workers11. One of the main drivers of out-migration is escaping economic hardships and limited job opportunities in
Myanmar. Most Myanmar migrants working illegally in Thailand have limited awareness of their rights, as well as limited
knowledge of how to demand their rights. This increases their vulnerability to trafficking and exploitation. The profile of those
most at risk are those who are migrating for the first time with no network at the destination, and young women from poor
backgrounds. However, the picture of victim profiles are mixed, and entire families in some circumstances are even at risk.

Reports indicate a trend of trafficking of women from Shan State to China for forced marriage with Chinese citizens. Many
girls and young women from areas surrounding Yangon like Dala, Thanlyin and Dagon townships have been trafficked to
China. Factory closures in Hlaing Tharyar, Htaukkyant, Hlawgar and Shwepyithar Industrial Zones, in part due to the Foreign
Direct Investment sanction, left many female workers unemployed and a possibly targets for traffickers. Girls and young
women with low incomes from towns along Yangon and Mandalay highway are also trafficked into China. Girls and young
women from small towns in Mon State who migrate to Thailand to seek job opportunities have also become victims of
trafficking through various forms of exploitation, both labour and sexual.12

What is the scale of human trafficking in and from Myanmar?

There are no reliable estimates on the number of persons trafficked annually, although a total of 134 trafficking cases were
investigated in 2008 involving 303 victims (153 female and 50 male), and 342 traffickers prosecuted13. 15 cases were of
internal trafficking, and there are likely to be further cases in remote areas. Identified cases can only represent a small
fraction of the scale of the problem. UNICEF for example, proposed in 2003 that 10,000 girls being trafficked every year from
Myanmar into Thai brothels alone14.

Who are the perpetrators of human trafficking in Myanmar?

2
While limited data exists, there are indications that it is generally small, or family-based groups engaged in brokering and
trafficking, with linkages in the destination sites (both Myanmar and non-Myanmar criminals). Sometimes family members or
other relatives of the victim have even been known to lure their relatives with the promise of well-paying jobs. In Kayin State,
the traffickers or brokers operate at the transit point of Kawkareik, however, there are also such brokers at the village level.
Once across the Myanmar border, more organized human smuggling networks and services can be found.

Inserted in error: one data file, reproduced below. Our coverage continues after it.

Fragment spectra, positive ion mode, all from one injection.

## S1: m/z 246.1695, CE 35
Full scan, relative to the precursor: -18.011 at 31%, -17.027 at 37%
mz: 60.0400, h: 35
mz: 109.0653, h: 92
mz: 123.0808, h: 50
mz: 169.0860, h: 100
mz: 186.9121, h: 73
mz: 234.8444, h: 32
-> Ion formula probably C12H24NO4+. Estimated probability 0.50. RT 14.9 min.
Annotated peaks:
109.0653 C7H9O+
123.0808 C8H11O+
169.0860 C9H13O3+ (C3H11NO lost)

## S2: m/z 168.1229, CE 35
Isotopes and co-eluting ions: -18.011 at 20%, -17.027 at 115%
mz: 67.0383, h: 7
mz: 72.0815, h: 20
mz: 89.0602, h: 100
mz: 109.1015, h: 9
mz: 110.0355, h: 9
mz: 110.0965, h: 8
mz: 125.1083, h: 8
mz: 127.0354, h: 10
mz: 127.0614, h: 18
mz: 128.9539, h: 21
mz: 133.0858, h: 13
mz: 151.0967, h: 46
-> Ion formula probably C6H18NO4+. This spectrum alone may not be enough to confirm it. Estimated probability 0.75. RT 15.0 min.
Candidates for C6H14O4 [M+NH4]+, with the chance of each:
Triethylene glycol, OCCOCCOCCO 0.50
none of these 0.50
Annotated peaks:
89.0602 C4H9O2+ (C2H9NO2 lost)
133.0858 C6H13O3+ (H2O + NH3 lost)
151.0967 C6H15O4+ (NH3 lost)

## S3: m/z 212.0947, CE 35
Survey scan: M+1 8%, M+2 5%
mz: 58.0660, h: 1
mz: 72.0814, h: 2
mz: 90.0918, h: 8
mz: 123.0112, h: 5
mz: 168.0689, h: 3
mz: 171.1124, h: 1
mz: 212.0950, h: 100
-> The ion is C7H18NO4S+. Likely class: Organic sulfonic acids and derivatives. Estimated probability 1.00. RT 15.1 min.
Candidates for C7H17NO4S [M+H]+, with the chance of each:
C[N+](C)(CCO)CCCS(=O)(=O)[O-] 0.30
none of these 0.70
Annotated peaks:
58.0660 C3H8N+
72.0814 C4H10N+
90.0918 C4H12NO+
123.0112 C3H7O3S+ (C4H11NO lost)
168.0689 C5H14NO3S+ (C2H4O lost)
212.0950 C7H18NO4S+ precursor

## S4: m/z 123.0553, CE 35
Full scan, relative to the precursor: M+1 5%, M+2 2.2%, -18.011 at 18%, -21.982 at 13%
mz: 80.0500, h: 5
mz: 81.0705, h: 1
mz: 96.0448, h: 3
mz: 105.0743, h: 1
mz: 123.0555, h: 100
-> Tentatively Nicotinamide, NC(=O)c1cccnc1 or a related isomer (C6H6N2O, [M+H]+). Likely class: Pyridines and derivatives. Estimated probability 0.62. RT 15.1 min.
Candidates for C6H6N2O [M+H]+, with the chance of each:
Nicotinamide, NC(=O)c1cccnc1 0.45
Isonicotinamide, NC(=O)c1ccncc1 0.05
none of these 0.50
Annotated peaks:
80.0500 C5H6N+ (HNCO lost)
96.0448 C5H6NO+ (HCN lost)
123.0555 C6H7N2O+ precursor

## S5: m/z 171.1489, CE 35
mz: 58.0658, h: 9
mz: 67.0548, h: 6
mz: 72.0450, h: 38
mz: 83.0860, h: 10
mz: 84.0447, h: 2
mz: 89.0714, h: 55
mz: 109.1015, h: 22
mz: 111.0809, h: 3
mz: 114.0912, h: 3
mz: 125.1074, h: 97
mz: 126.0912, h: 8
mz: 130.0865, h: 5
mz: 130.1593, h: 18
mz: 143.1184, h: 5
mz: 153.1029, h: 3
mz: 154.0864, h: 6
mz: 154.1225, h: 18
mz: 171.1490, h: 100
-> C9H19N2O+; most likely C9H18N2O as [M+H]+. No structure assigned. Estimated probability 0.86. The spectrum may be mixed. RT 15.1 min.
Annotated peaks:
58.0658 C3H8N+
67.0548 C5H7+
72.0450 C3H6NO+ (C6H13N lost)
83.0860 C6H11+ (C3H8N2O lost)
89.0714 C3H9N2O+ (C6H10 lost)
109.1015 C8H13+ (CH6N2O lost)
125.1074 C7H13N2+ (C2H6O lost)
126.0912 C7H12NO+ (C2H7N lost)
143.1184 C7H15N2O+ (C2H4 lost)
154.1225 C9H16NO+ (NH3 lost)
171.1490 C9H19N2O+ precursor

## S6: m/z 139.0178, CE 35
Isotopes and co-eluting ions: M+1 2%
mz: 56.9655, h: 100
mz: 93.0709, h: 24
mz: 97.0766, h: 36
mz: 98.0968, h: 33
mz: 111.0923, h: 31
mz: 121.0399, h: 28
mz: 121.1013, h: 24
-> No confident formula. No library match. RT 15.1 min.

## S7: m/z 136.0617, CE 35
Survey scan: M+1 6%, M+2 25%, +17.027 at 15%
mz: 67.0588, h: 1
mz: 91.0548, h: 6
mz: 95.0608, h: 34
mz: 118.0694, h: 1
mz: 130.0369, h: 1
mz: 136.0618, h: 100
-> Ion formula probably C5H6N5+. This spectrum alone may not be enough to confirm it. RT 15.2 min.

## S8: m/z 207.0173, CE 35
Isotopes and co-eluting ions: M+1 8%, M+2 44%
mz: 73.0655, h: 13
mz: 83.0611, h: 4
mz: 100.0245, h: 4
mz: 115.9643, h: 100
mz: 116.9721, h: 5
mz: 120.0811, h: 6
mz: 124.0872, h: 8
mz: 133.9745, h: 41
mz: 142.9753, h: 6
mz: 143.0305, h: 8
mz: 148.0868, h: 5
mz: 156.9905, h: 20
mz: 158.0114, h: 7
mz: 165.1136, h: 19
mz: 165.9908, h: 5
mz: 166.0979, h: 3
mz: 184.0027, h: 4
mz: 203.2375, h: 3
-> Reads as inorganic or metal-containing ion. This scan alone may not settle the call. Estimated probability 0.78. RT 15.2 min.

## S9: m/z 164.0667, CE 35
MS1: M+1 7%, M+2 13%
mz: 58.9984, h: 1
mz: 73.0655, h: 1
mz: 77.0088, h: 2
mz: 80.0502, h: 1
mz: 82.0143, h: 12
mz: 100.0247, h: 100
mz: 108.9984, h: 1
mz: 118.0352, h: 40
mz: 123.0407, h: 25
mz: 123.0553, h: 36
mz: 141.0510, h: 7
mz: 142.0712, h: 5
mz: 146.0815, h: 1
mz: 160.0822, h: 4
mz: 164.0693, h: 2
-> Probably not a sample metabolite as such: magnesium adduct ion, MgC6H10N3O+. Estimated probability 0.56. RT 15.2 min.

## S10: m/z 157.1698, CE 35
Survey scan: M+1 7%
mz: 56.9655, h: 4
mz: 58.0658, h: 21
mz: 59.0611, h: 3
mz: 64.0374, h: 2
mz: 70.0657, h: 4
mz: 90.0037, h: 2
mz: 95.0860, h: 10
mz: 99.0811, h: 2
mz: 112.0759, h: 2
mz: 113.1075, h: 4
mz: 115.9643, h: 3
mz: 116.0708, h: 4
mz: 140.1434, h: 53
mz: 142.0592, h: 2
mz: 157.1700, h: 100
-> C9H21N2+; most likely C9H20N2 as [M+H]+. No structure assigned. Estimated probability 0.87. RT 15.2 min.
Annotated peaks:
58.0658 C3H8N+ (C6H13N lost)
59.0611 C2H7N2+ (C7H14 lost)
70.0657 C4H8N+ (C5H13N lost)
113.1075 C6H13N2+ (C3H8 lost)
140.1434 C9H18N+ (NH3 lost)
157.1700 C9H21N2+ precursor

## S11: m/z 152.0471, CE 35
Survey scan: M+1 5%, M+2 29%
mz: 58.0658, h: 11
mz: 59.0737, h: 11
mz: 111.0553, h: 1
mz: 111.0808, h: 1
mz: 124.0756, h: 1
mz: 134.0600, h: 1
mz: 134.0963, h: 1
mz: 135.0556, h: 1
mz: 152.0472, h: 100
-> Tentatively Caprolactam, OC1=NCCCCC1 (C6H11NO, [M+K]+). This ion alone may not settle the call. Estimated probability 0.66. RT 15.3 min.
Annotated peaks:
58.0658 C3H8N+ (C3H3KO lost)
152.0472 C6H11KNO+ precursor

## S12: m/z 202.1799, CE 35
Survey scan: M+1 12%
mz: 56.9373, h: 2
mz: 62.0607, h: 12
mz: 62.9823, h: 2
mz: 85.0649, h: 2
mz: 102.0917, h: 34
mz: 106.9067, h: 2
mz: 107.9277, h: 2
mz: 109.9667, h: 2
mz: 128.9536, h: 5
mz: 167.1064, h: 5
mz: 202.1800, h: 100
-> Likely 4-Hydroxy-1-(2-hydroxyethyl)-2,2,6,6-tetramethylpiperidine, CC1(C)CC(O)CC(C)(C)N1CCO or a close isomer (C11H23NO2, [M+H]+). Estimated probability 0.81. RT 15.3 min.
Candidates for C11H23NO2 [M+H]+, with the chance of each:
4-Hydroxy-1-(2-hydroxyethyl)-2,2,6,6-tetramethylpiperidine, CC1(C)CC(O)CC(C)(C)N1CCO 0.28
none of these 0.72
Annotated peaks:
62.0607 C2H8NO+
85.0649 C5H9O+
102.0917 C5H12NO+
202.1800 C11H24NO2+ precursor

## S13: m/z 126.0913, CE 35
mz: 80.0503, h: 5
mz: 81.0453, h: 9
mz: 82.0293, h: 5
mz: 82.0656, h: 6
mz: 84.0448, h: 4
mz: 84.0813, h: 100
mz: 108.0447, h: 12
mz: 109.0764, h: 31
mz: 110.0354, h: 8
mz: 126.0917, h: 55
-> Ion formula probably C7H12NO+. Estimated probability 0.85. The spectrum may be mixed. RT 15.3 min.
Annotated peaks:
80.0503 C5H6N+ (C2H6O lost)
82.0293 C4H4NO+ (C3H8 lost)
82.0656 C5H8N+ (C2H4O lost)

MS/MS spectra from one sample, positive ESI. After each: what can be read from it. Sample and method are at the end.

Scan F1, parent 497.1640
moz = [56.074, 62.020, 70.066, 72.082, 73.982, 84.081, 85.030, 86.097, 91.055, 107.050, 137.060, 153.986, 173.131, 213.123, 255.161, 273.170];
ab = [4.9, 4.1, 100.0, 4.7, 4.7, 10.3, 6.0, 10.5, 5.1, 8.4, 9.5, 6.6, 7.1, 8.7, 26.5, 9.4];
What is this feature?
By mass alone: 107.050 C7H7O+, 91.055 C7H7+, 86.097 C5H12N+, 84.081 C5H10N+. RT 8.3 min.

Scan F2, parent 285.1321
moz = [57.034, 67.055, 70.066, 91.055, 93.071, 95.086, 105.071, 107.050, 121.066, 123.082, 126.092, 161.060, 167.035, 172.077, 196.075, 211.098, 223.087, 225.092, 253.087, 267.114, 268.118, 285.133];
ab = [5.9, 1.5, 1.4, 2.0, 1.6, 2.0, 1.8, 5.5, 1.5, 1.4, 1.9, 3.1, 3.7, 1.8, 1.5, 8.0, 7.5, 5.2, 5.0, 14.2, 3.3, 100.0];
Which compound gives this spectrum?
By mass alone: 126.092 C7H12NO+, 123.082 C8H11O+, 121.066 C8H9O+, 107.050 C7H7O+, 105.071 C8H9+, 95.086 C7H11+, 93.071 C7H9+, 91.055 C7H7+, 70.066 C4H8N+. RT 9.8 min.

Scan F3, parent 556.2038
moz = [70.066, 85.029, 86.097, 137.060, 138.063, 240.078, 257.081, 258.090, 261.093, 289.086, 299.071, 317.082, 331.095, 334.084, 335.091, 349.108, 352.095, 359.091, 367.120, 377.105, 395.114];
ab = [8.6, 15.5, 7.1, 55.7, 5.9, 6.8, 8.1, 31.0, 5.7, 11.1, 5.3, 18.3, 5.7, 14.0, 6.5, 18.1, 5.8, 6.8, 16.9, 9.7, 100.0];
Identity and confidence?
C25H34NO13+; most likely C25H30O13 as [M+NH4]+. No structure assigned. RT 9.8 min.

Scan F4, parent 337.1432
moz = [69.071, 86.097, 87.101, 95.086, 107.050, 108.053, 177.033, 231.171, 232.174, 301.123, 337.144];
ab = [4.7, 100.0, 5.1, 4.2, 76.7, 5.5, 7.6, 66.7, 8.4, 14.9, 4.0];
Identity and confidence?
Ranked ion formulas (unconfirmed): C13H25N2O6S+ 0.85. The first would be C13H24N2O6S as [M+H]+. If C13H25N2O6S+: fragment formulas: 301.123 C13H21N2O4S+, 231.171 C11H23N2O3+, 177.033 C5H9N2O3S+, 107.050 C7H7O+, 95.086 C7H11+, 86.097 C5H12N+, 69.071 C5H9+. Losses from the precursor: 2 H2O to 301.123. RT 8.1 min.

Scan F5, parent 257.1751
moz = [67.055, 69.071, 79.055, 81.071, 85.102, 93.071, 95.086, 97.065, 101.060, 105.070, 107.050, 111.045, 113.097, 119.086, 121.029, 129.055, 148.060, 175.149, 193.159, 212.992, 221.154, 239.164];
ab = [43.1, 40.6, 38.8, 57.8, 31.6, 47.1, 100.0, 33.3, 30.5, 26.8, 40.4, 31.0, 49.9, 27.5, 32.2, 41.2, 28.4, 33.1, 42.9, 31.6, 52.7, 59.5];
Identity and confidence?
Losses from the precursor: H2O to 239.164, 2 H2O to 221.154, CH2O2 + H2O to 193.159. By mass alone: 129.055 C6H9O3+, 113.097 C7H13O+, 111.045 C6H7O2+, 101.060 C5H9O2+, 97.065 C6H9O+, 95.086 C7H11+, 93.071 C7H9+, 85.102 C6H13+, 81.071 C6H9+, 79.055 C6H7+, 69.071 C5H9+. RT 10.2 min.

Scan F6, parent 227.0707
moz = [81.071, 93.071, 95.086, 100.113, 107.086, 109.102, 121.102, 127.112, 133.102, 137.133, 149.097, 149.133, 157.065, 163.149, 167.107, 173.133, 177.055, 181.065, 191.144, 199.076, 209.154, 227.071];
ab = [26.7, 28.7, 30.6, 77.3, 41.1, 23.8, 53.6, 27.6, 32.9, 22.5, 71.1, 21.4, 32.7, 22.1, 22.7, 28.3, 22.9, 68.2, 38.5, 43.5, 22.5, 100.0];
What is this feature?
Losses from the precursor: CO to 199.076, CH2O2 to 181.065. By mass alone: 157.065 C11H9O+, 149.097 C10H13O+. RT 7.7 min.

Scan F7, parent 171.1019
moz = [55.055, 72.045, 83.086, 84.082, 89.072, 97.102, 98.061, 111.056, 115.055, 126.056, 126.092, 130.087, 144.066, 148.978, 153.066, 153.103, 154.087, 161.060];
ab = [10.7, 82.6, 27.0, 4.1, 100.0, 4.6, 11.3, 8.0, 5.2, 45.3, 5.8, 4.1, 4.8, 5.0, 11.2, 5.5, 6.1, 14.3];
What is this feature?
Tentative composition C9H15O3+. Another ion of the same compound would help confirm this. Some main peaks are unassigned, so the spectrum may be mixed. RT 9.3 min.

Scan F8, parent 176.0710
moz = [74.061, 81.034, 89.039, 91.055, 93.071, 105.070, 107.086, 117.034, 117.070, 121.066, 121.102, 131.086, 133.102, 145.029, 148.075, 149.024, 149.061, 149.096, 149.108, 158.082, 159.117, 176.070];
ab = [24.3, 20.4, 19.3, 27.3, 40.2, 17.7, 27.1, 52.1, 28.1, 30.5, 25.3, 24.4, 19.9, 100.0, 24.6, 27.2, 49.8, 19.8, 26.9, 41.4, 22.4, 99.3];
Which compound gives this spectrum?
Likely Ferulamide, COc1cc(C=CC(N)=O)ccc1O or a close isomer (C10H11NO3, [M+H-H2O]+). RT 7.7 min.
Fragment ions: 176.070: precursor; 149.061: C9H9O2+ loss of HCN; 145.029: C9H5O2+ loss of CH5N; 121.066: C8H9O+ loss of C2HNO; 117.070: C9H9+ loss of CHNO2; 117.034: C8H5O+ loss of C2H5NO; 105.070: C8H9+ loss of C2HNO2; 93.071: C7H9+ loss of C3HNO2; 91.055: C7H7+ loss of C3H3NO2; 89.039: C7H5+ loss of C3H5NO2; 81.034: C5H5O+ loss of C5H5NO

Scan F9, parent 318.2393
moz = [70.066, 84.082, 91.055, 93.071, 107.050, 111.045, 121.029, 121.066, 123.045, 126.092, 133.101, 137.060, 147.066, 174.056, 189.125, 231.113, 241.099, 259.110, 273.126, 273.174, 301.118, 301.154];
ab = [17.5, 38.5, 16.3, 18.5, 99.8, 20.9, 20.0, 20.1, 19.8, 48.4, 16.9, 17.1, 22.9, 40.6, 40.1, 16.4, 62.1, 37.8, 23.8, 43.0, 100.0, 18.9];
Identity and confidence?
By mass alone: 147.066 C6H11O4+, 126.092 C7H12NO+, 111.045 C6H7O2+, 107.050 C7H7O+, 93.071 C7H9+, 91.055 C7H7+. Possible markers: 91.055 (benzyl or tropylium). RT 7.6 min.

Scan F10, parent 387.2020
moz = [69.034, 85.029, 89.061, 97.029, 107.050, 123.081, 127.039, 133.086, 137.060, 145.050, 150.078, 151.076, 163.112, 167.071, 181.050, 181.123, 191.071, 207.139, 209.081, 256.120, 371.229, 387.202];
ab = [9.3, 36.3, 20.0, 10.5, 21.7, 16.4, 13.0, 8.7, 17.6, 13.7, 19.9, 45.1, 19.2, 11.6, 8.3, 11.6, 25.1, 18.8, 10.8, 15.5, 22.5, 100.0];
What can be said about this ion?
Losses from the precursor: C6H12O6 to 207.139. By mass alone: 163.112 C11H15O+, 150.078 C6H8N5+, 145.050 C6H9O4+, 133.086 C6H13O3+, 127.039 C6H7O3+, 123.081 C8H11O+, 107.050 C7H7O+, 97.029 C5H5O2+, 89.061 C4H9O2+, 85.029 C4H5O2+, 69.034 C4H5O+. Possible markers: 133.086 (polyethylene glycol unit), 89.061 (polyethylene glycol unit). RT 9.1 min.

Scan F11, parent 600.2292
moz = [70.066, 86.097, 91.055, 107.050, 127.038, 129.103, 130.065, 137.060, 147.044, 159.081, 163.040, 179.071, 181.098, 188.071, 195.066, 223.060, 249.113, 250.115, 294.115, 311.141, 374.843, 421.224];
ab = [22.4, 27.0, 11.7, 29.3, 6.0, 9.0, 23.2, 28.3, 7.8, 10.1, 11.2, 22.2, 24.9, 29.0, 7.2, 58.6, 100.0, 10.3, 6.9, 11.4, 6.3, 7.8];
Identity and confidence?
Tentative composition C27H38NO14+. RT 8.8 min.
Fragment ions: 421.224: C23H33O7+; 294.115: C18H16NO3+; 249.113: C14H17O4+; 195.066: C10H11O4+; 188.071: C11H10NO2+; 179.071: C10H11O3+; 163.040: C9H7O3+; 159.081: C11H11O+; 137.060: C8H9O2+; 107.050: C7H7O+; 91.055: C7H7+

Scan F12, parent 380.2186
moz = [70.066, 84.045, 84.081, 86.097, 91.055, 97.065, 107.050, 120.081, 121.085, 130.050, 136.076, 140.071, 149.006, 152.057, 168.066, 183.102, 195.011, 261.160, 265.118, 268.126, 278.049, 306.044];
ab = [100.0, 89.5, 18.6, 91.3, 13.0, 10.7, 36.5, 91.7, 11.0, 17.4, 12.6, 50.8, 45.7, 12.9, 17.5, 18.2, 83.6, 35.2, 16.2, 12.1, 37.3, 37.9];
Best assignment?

What is being done in Myanmar, and who is doing it?

Counter-Trafficking Actors in Myanmar


Interventions to combat human trafficking are currently being carried out by:
• Government of Myanmar: Central Body for Suppression of Trafficking in Persons (CBTIP), three Working Groups,
and Anti-Trafficking in Persons Sections with assigned desk officers in each of the 17 states/divisions; COMMIT Task
Force; Ministry of Home Affairs (national focal ministry), Department of Social Welfare; and relevant departments.
• UN and inter-governmental agencies and projects: UNIAP, UNICEF, IOM, UNODC, UNDP, UNFPA,
• INGOs: Save the Children Myanmar, World Vision Myanmar and AFXB
• Regional projects: Asia Regional Trafficking in Persons Project (ARTIP)
• Local NGOs: Myanmar Women’s Affairs Federation, Myanmar Council of Churches, Myanmar Baptist Convention,
Kayin Baptist Convention, Kachin Baptist Convention, YMCA, YWCA and community-based groups

Policy and cooperation: The Myanmar Government cooperates with UN agencies and INGOs active in the counter-
trafficking sector, including through its National Plan of Action on human trafficking, which is in line with its commitment under
the Coordinated Mekong Ministerial Initiative against Trafficking MoU (COMMIT MoU), which brings together the six Mekong
countries in the fight against human trafficking. Cross-border enforcement cooperation with China is enhanced through
Border Liaison Offices (BLOs), which are supported by ARTIP, UNIAP, UNICEF, and UNODC.

Prevention: As a source country, interventions focus primarily on prevention, including awareness raising and vulnerability
reduction. There have been recent strengthened efforts to prevent human trafficking both within and abroad, with the Ministry
of Education, Ministry of Hotel and Tourism, Ministry of Labour, Myanmar Police Force, Department of Social Welfare,
Department of Immigration and National Registration, and township anti-trafficking in persons committees conducting
awareness raising on human trafficking around the country. INGOs such as World Vision, Save the Children and AFXB are
conducting awareness training at the community level and many local NGOs with the support of UN agencies and
Intergovernmental organisation like UNICEF, UNIAP and IOM have been doing the same thing throughout Myanmar
especially in trafficking hot spot/vulnerable areas.

Protection: Department of Social Welfare (DSW) provides a two-week program of "rehabilitation" for most victims of
trafficking returning from abroad. Temporary shelter to repatriated trafficking victims is provided at eight vocational training
centers. Trafficking victims are encouraged to assist in the investigation process, and victims have the right to file civil suits
and seek legal action against traffickers.

Prosecution: The 2005 Anti-Trafficking in Persons Law prohibits trafficking into sexual and labour trafficking exploitation,
with trafficking definitions in line with the Palermo Protocol. The law prescribes penalties for trafficking that are stringent15.